One big reason we read so poorly online is that typically we’re moving at lightning speed. Instead of taking the time to go carefully through messages, we race through them toward an indeterminate finish line (one that resets every morning). Our need for speed leads to exchanges like the one above—the digital equivalent of talking over each other.

A lot of our speed, and our anxiety around speed, is artificial, which ends up costing us accuracy, clarity, and respect. But even if you really are too busy to get back to people immediately, there are ways to show you aren’t blowing them off. You can show respect, for example, by sending a quick note (e.g., Got it!) to let them know you got their text or email and are on it. You could give a ballpark estimate as to when you’ll be able to respond at greater length.


The CMO of a pharmaceutical company was communicating with her team about preparing a presentation for a board meeting. She shared a quick idea over email—Do you think we should add more research on oncology to the presentation? In her own mind, she was convinced she’d said, Let’s add an extra two bullet points on this slide—but her brain was playing tricks on her. Two weeks later, her team had spent 30 hours or so preparing 40 slides on oncology research. The CMO had no idea the deck was coming and had frankly forgotten about the two bullet points she thought she’d proposed. But her team had gotten used to responding in full to her requests, and they seldom asked questions. Which made them feel even more devalued when their 40 slides turned into two bullet points on a slide.

Bottom line: if you’re the boss, be mindful of writing “think-alouds,” and separate them from true marching orders. If you’re on the receiving end, don’t be afraid to ask clarifying questions up front. A clarifying question is less embarrassing and time-consuming than a poor work product down the line.


Pillar #2 Communicate Carefully


Once we press Send, we cede control over where our words end up. A private email we send to an acquaintance might show up later in a post on his or her public Facebook page. Messages and posts can be copied, forwarded, altered, and updated in ways that distort their fundamental meaning, not to mention translated instantly (and not always correctly) into almost any language. An email can show up from a customer or client without us knowing that our boss’s boss is included as a Bcc.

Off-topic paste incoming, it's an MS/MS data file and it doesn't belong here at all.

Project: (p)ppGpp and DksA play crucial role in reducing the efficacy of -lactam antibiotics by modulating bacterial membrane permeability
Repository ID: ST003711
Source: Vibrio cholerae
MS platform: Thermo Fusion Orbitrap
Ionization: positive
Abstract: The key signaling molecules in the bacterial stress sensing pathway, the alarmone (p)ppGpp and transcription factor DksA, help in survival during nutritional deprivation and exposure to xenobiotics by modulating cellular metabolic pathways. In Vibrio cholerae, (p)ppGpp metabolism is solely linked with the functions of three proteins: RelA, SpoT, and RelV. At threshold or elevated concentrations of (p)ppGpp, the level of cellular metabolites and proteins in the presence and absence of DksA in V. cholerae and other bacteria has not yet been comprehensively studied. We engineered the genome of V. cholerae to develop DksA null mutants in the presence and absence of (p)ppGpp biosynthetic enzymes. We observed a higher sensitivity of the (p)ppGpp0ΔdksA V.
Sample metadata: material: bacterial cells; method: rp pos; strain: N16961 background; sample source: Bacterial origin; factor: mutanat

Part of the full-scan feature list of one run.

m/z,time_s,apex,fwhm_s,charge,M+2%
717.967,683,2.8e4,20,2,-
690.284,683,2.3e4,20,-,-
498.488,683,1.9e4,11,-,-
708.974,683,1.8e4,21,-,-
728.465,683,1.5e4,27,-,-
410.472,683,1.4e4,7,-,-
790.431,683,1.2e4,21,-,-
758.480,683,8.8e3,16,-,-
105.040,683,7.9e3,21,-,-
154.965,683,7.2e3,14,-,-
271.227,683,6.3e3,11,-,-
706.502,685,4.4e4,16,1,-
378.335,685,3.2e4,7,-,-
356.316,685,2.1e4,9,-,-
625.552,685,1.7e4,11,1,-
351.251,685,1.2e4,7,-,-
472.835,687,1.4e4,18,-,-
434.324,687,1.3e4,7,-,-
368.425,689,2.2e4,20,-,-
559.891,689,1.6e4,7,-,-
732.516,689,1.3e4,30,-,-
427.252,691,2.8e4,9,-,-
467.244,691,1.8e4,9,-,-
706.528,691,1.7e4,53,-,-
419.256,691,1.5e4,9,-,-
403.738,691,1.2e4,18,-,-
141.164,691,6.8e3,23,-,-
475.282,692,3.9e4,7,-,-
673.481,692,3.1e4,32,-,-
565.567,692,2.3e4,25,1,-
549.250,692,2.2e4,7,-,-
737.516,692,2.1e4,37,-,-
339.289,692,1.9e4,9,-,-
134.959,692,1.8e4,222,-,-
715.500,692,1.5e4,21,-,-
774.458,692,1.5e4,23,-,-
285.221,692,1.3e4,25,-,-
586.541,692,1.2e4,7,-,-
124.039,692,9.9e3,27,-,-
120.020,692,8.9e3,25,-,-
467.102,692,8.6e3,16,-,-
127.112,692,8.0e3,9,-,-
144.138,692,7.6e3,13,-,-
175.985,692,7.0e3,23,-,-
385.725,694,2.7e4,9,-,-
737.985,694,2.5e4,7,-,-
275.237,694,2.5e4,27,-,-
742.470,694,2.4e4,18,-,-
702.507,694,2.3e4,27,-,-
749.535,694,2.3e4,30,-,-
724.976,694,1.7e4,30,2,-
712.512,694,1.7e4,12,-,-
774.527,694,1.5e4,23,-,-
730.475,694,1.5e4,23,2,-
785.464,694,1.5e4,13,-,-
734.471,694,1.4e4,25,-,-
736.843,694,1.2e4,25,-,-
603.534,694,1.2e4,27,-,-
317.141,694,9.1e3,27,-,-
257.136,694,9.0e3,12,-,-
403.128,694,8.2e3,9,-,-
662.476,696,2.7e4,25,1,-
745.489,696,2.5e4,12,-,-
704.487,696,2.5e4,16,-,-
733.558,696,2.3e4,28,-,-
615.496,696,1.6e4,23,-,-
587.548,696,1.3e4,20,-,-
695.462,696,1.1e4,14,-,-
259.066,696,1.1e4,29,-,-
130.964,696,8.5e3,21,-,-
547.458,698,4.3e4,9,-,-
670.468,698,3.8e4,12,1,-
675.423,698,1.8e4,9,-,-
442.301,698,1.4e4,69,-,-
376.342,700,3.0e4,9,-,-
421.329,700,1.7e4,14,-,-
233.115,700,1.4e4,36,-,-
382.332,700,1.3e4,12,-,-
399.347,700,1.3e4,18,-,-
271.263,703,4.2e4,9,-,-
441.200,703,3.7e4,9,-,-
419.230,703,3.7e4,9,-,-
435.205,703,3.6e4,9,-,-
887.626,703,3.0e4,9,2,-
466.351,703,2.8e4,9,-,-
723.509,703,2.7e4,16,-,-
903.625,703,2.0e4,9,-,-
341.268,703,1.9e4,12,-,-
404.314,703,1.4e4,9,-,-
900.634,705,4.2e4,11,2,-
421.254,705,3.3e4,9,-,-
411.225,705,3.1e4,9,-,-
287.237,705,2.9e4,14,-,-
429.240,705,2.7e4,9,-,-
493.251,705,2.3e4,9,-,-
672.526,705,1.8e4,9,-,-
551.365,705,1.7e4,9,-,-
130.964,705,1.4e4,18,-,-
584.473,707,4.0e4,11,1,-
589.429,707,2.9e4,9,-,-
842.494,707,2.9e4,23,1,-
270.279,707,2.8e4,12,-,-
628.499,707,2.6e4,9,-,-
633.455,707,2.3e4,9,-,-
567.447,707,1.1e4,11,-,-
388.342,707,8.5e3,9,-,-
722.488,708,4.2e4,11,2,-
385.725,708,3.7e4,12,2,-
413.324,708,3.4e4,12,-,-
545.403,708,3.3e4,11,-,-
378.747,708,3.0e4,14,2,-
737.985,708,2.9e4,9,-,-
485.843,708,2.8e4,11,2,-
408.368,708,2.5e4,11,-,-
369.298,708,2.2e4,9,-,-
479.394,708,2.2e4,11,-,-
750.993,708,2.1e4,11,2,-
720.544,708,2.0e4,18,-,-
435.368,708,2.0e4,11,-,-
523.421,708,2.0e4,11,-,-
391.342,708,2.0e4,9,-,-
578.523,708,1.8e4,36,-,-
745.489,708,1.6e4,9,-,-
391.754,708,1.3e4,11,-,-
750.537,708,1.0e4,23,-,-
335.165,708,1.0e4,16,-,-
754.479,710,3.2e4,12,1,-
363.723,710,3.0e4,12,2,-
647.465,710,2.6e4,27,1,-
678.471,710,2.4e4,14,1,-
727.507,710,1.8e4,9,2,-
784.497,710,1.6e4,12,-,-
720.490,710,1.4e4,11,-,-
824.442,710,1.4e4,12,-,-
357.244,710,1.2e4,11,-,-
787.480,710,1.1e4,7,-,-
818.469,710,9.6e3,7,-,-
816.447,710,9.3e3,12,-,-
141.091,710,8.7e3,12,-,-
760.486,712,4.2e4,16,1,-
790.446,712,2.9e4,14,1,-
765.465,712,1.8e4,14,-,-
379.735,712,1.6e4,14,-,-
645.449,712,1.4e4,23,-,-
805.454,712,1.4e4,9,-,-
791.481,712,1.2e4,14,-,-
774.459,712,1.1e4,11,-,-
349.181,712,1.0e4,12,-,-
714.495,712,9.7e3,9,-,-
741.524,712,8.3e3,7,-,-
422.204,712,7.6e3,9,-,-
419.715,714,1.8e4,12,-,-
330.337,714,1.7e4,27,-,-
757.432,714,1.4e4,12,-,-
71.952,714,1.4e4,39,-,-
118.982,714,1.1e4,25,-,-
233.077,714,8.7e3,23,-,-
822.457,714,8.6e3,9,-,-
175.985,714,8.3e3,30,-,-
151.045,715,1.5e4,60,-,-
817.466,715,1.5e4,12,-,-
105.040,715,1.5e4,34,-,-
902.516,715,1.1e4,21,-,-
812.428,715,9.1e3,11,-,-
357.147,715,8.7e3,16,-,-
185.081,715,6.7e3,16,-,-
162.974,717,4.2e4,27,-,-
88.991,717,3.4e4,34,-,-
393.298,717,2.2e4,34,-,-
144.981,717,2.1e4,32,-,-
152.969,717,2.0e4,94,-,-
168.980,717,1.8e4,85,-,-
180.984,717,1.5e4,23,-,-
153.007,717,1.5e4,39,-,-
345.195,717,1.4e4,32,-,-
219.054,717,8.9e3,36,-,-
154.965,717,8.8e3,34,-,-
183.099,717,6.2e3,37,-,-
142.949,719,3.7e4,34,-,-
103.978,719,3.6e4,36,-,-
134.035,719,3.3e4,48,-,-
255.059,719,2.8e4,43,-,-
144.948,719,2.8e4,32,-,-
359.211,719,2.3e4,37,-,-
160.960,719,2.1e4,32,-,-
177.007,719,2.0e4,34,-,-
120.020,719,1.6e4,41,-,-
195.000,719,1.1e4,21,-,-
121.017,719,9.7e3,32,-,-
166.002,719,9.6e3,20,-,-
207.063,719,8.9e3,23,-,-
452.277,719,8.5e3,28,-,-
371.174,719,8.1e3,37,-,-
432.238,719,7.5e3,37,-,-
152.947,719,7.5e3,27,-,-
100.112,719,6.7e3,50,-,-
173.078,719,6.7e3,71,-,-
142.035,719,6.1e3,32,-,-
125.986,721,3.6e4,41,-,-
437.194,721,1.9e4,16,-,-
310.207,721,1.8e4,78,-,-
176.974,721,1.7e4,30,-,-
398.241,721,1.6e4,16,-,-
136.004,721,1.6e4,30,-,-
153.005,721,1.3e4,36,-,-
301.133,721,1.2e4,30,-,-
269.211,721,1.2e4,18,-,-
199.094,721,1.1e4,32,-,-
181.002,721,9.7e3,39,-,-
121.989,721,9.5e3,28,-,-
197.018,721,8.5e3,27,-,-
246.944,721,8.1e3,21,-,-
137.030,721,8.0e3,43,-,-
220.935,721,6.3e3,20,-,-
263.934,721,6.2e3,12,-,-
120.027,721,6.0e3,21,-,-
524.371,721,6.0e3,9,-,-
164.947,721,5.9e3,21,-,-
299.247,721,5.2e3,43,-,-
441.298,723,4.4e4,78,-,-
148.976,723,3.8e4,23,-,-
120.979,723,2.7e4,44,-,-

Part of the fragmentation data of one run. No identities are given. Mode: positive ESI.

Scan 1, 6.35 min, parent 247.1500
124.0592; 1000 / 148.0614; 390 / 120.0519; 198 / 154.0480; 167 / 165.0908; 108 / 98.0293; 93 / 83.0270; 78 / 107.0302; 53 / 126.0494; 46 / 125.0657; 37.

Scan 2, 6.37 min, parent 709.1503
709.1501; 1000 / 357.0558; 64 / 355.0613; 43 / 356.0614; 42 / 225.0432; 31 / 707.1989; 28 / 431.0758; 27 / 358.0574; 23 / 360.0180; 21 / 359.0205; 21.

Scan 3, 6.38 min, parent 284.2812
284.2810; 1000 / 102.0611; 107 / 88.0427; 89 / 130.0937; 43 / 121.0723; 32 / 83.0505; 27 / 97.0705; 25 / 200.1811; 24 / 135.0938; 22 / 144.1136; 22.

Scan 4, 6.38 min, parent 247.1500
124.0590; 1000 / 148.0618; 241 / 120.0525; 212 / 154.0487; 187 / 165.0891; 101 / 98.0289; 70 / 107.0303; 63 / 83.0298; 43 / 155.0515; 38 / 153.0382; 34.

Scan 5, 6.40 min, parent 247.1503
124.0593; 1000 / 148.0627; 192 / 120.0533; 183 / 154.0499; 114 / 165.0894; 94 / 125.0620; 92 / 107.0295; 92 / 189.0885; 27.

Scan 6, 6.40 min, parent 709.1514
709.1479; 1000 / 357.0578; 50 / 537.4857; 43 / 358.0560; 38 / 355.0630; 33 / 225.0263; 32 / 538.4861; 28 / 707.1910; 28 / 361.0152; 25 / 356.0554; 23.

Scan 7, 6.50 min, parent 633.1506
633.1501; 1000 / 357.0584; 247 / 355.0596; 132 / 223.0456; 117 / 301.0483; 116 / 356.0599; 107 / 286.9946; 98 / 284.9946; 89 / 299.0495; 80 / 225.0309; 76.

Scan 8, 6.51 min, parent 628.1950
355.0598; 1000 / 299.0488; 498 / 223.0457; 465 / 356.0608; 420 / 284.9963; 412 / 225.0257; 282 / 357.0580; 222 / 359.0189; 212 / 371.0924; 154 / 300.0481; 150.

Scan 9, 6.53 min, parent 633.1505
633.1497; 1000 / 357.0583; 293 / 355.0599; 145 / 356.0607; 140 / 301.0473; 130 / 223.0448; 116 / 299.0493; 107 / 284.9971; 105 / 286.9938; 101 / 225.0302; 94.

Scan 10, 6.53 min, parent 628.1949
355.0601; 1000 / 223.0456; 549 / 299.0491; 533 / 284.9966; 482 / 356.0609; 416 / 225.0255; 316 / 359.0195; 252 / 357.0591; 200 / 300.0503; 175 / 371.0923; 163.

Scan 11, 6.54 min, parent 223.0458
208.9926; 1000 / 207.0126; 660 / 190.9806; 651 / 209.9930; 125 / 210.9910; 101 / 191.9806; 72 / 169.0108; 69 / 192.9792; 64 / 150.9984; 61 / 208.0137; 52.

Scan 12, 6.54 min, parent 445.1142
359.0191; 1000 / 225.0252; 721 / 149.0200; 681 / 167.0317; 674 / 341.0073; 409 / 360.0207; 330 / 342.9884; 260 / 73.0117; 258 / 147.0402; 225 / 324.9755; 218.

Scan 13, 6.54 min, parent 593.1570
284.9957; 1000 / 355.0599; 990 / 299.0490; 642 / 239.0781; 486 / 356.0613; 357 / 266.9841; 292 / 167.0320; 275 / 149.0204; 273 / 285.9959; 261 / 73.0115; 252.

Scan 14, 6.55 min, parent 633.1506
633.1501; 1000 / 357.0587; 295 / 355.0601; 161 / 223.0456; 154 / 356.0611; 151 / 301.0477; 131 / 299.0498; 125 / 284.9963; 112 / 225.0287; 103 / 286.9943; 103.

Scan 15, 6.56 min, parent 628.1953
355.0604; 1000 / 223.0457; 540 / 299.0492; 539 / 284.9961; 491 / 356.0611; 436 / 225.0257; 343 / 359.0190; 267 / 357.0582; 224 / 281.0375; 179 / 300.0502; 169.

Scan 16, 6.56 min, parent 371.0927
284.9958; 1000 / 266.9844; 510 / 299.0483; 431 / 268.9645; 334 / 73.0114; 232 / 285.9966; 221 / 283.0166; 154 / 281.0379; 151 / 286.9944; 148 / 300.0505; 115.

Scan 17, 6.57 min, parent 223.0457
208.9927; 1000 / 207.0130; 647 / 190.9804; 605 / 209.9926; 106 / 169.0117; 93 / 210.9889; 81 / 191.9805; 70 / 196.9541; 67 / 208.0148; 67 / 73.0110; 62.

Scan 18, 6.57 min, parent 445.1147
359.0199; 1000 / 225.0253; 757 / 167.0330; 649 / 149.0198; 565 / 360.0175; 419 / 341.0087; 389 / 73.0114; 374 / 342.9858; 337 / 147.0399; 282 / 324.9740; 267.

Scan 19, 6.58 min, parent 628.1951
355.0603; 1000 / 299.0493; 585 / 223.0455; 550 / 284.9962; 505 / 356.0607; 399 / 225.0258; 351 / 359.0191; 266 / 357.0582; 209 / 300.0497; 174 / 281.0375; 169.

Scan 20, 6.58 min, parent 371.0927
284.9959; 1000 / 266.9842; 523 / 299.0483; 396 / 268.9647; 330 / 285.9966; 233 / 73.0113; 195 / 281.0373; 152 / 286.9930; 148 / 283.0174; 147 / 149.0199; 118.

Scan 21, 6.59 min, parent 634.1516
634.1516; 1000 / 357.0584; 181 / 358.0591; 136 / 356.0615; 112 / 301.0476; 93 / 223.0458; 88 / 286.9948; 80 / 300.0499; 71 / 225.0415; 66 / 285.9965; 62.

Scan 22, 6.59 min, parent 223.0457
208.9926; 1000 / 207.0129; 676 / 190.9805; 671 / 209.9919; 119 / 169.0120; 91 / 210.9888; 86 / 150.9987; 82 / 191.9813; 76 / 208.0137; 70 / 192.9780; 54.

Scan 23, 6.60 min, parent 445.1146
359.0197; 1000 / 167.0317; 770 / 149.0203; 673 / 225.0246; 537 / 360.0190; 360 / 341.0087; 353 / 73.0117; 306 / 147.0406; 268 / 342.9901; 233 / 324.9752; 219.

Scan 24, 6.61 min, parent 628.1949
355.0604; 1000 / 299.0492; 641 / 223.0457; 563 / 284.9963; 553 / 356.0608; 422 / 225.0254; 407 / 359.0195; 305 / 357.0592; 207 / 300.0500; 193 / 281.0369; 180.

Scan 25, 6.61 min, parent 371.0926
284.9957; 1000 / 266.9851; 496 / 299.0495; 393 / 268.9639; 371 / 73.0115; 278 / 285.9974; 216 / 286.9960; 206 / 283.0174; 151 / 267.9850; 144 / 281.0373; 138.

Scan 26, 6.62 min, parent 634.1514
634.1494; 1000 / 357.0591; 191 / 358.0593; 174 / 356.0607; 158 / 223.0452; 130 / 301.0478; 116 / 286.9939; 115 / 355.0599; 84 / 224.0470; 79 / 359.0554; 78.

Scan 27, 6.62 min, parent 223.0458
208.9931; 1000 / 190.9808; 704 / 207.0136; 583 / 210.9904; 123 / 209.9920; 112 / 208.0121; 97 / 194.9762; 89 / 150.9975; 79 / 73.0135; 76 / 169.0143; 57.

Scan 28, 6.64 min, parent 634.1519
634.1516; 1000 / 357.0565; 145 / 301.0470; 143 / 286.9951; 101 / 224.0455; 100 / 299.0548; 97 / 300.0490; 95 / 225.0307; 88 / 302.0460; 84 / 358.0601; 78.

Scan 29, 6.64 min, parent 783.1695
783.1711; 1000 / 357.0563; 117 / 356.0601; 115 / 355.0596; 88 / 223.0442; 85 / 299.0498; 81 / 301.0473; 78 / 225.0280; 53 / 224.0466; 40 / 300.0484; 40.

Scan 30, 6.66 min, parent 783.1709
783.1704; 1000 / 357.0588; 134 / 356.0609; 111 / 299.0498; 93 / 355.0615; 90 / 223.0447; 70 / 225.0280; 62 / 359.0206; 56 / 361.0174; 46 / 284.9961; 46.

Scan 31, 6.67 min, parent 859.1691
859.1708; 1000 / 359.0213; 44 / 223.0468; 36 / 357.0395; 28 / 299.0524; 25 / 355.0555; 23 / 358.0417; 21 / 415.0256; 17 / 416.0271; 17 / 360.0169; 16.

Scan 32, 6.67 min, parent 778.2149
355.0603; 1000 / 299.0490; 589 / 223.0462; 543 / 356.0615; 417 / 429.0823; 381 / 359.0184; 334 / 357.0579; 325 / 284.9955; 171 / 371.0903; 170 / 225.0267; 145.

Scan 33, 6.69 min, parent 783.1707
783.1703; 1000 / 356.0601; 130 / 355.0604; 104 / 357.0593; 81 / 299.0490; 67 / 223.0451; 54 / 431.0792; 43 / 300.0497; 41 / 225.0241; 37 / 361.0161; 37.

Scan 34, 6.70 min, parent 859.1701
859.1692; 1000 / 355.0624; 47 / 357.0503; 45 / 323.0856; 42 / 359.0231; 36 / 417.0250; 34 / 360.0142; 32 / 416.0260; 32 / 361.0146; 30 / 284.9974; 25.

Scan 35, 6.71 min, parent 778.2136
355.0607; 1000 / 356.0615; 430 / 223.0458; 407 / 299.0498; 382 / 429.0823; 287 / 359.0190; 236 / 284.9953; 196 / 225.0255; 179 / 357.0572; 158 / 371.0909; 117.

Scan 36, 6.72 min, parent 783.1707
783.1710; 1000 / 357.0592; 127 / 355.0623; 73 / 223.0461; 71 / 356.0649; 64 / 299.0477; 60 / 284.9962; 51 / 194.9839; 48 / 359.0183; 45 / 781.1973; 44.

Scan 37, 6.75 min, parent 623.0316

All this means one thing: we need to be very careful.

The first rule of Communicating Carefully? Slow down. Try this think-before-you-type checklist:

  • Who needs to be included on this message?
  • What do I want the receiver(s) to do after they read this message?
  • What context or information do they need?
  • What is the appropriate tone?
  • When is the best time to send this message?
  • What is the best channel to convey this message?
  • How comfortable would I be if this message is screenshotted, forwarded, or otherwise shared? What can I do to change it? Or should I save this for a phone call or face-to-face meeting?

Tone—the overall attitude, or character, of a piece of writing—is another key component of Communicating Carefully. Ask yourself: Who is the recipient? Who is the audience? What’s the context here? Tailor your communication accordingly

Naturally, this means anticipating how your words are likely to come across to others. When you write, text, or call your boss or colleagues, for instance, it’s best to keep your tone neutral until you develop a rapport that would indicate differently. Focus on being informative, or persuasive. Edit yourself so that you stick to the essential facts.

Consider the following email message: THIS IS NOT GOOD, NEEDS A LOT OF WORK!!!! It sounds like Zeus ordering a hit job on a lesser god—all caps, terse sentence structure, and a crazy picket fence of exclamation marks. If someone was trying to tear your head off, then mission accomplished. But if that same person was trying to convey respect, whoops!


Pillar #3 Collaborate Confidently


Collaborating Confidently is about keeping all relevant parties informed and up-to-date while checking in constantly to ensure ongoing clarity in all components.

Collaborating Confidently begins by understanding what other departments do—and establishing clear norms on how they interact with one another.

Caroline, a team leader at a pharmaceutical company, designates “project team members” and “project advisors.” Team members are involved in decision-making and maintaining day-to-day activity, while project advisors provide expertise on specific subject matter and are only included on meeting summaries (keeping them in the loop) or in one-on-one conversations. Project team members who can’t attend a meeting are responsible for appointing a proxy to make decisions for them.